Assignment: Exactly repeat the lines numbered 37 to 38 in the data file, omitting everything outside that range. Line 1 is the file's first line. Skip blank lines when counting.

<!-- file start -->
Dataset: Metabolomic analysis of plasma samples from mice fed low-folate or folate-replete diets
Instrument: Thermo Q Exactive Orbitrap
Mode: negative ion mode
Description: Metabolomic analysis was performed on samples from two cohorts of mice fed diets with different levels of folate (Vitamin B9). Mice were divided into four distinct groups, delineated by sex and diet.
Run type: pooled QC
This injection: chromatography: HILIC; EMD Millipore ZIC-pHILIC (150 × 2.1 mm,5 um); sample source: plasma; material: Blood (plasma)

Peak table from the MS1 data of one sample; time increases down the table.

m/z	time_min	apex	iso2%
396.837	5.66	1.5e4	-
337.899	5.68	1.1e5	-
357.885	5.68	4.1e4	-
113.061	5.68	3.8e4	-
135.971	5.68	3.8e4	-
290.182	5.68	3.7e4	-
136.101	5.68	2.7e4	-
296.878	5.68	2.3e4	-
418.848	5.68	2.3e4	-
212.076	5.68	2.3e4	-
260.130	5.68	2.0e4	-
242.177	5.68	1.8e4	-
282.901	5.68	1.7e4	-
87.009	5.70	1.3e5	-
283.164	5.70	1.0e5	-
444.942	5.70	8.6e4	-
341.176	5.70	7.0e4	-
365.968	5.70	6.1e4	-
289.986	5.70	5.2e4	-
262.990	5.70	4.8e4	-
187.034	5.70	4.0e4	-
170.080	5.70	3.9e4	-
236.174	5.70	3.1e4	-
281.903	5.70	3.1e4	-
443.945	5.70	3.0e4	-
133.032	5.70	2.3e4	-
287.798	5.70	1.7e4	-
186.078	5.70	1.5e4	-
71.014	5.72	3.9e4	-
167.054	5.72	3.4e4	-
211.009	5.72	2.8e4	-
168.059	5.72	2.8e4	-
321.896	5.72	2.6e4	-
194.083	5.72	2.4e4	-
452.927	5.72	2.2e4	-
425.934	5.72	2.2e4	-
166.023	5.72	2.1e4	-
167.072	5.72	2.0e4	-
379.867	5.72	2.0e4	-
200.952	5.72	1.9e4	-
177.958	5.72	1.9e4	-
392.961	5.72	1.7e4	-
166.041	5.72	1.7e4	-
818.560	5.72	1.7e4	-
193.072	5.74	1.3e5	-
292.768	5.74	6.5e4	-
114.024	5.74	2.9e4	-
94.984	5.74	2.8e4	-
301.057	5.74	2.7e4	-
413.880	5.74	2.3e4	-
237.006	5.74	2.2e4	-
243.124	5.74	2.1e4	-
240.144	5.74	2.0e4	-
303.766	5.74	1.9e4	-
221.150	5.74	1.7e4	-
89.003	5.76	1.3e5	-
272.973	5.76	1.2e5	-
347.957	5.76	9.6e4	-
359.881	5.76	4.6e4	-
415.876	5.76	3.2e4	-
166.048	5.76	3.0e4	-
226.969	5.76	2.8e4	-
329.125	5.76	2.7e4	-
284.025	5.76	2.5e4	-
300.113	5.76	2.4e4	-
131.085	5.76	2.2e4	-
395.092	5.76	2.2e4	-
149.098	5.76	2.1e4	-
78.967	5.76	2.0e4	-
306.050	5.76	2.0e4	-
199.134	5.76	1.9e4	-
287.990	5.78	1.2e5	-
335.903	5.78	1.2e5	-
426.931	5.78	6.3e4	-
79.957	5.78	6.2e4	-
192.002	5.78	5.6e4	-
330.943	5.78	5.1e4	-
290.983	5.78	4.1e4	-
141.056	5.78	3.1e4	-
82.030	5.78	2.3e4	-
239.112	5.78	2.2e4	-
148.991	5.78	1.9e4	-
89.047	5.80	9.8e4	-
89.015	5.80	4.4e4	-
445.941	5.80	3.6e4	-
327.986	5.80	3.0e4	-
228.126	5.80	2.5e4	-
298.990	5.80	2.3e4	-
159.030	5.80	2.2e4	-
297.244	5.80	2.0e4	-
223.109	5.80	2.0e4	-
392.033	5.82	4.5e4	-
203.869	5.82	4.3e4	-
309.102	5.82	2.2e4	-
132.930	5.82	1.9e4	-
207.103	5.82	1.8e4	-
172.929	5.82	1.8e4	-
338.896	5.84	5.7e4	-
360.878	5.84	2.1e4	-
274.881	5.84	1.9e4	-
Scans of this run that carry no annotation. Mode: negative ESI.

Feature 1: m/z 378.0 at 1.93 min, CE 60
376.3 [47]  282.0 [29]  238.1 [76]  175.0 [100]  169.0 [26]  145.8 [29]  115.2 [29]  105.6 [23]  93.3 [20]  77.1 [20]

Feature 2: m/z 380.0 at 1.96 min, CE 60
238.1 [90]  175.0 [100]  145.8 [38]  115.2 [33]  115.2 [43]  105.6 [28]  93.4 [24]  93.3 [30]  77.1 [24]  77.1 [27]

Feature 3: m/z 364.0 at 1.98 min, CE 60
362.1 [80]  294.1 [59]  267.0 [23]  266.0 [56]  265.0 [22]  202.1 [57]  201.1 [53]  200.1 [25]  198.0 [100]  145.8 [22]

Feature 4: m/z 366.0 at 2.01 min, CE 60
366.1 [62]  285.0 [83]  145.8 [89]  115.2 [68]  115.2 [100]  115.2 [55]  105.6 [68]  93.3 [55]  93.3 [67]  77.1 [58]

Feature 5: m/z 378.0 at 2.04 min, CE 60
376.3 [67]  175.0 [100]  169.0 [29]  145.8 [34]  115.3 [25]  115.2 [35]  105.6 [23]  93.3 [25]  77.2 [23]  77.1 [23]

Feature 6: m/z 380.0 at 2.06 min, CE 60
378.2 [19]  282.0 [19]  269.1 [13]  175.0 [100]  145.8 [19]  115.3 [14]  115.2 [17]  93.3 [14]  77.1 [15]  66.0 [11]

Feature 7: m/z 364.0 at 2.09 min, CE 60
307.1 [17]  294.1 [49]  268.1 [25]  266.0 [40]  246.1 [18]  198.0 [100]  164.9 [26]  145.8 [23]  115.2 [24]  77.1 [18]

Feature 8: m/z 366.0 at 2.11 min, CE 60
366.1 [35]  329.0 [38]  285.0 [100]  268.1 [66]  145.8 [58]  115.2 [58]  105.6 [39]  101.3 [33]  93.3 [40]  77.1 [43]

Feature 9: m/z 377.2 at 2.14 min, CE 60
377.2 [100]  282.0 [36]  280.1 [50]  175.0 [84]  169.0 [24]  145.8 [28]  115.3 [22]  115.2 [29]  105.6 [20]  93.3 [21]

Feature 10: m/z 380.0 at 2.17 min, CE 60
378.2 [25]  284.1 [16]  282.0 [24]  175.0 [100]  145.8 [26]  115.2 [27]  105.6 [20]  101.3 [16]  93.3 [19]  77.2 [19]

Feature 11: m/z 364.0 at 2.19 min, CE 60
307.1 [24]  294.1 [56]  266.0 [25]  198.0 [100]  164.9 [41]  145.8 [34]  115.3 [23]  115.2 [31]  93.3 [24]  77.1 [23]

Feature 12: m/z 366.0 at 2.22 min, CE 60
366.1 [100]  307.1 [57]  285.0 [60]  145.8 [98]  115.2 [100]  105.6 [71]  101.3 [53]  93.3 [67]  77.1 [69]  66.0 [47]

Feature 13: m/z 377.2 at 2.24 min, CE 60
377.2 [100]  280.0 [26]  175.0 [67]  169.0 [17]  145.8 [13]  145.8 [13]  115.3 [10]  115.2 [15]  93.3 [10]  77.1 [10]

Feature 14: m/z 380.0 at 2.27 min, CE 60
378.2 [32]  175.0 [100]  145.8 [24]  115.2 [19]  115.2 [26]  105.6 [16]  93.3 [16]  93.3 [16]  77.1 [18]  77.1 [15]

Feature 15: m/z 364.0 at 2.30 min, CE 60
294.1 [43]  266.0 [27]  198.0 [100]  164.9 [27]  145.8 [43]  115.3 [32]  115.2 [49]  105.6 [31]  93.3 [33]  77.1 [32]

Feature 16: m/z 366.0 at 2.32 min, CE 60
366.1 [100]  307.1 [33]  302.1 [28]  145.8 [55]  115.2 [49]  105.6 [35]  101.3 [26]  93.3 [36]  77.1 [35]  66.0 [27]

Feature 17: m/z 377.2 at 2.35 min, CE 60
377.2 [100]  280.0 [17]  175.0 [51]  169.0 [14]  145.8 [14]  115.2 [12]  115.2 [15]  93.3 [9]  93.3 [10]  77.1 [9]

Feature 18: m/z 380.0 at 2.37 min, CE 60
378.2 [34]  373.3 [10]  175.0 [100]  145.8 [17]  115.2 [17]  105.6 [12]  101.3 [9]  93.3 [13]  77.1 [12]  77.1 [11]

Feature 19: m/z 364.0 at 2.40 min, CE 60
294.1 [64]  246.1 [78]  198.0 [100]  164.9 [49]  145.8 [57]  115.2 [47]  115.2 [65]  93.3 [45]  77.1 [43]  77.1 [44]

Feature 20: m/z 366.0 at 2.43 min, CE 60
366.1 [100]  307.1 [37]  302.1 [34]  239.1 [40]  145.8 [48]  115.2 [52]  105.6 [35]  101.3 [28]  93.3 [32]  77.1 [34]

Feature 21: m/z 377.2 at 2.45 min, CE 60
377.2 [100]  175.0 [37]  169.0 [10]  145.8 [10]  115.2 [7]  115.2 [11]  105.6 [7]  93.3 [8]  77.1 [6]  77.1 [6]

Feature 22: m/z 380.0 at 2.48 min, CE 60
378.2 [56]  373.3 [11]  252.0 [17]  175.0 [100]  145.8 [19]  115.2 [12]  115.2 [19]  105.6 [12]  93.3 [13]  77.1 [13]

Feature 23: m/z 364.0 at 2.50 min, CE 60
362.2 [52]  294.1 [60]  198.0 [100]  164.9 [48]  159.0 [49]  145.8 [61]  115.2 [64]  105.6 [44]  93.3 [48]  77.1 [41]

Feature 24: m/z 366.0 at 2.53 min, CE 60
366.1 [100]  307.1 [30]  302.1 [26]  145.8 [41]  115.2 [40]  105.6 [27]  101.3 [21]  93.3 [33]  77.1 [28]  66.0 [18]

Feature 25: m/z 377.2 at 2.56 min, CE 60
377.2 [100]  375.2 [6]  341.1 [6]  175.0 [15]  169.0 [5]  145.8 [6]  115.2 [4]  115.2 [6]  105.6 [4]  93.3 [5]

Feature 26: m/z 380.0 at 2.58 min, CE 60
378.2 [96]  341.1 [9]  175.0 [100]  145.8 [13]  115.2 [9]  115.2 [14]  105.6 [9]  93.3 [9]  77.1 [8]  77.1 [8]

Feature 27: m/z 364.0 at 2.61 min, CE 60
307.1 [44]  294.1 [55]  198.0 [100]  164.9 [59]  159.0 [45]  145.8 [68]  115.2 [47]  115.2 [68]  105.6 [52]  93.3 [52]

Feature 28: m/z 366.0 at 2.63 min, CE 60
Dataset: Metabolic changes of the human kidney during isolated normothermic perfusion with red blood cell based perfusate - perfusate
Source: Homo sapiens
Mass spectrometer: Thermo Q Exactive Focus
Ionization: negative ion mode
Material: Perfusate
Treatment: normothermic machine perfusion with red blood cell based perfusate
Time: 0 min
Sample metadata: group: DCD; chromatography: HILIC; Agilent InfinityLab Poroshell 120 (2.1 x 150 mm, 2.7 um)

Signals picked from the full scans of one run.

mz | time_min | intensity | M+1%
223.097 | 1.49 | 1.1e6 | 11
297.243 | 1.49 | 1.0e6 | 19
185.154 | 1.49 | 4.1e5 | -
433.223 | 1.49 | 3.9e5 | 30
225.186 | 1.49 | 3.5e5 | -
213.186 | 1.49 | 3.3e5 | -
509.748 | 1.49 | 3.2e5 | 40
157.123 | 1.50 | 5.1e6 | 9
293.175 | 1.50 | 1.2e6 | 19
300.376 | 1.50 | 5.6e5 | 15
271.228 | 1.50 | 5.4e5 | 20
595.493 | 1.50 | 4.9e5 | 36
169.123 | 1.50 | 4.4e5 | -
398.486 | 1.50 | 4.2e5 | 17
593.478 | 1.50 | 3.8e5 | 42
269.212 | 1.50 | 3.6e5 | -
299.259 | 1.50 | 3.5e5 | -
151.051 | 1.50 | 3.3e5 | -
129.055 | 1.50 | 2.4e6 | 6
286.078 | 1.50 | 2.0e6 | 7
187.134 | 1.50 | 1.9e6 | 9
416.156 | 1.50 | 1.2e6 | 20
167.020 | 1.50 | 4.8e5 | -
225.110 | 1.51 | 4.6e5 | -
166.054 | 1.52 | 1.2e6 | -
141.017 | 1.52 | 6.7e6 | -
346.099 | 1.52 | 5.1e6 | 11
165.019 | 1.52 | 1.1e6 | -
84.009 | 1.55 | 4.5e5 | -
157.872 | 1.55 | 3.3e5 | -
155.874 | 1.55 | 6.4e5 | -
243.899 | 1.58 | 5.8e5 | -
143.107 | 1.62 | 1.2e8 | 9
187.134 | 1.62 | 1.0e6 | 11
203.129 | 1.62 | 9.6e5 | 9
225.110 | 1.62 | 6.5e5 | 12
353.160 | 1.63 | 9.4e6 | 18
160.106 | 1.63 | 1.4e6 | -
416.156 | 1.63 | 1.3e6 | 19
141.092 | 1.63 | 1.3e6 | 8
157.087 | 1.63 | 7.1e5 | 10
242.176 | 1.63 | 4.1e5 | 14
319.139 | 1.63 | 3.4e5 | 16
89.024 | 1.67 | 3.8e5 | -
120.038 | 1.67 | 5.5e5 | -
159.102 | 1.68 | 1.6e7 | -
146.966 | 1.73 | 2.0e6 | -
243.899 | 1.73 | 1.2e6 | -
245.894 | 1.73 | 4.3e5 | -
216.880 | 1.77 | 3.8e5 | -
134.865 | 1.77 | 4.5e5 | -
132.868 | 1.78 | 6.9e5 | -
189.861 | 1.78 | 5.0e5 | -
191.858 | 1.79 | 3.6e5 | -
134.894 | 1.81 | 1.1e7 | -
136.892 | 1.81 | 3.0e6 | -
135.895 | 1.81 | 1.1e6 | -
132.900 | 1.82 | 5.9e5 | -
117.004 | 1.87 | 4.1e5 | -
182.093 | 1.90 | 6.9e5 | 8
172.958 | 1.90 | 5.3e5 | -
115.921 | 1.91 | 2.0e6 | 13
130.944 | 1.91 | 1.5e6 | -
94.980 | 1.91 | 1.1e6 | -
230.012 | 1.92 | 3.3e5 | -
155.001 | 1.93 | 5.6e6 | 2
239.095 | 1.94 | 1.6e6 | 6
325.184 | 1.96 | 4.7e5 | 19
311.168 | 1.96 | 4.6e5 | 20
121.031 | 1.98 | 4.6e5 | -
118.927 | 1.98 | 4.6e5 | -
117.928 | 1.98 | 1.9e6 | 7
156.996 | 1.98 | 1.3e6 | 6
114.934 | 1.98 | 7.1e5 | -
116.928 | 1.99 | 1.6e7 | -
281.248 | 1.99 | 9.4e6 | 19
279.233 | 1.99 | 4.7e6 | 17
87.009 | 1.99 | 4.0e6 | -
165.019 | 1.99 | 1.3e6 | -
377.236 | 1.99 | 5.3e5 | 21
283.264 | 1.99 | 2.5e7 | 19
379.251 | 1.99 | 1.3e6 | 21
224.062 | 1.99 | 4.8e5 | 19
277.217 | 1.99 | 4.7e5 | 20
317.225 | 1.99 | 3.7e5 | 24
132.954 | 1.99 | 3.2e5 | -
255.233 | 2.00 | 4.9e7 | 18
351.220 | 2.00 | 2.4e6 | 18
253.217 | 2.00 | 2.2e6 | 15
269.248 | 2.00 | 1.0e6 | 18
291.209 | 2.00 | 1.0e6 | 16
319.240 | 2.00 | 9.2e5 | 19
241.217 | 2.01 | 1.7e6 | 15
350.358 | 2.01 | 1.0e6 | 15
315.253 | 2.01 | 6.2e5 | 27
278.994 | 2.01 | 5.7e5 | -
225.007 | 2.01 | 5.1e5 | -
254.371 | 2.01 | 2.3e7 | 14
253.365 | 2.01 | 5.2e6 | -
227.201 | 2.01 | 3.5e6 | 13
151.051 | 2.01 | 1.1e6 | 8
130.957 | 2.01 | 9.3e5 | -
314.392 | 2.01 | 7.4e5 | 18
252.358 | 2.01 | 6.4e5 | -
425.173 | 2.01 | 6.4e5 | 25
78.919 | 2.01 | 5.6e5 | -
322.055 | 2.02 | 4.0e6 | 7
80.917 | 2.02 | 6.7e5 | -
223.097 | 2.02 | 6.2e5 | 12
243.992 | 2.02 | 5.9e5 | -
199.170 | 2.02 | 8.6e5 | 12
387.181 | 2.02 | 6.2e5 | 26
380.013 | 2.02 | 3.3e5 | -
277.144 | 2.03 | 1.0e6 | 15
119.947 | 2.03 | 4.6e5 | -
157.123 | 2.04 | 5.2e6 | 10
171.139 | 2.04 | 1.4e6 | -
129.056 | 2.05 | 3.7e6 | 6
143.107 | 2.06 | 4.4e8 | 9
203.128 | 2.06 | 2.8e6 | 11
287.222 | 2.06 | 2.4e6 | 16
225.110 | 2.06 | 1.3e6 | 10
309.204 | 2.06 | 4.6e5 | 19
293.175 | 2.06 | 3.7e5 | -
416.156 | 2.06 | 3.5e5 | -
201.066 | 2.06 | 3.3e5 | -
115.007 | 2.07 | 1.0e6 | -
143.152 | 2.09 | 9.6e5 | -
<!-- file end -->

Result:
71.014	5.72	3.9e4	-
167.054	5.72	3.4e4	-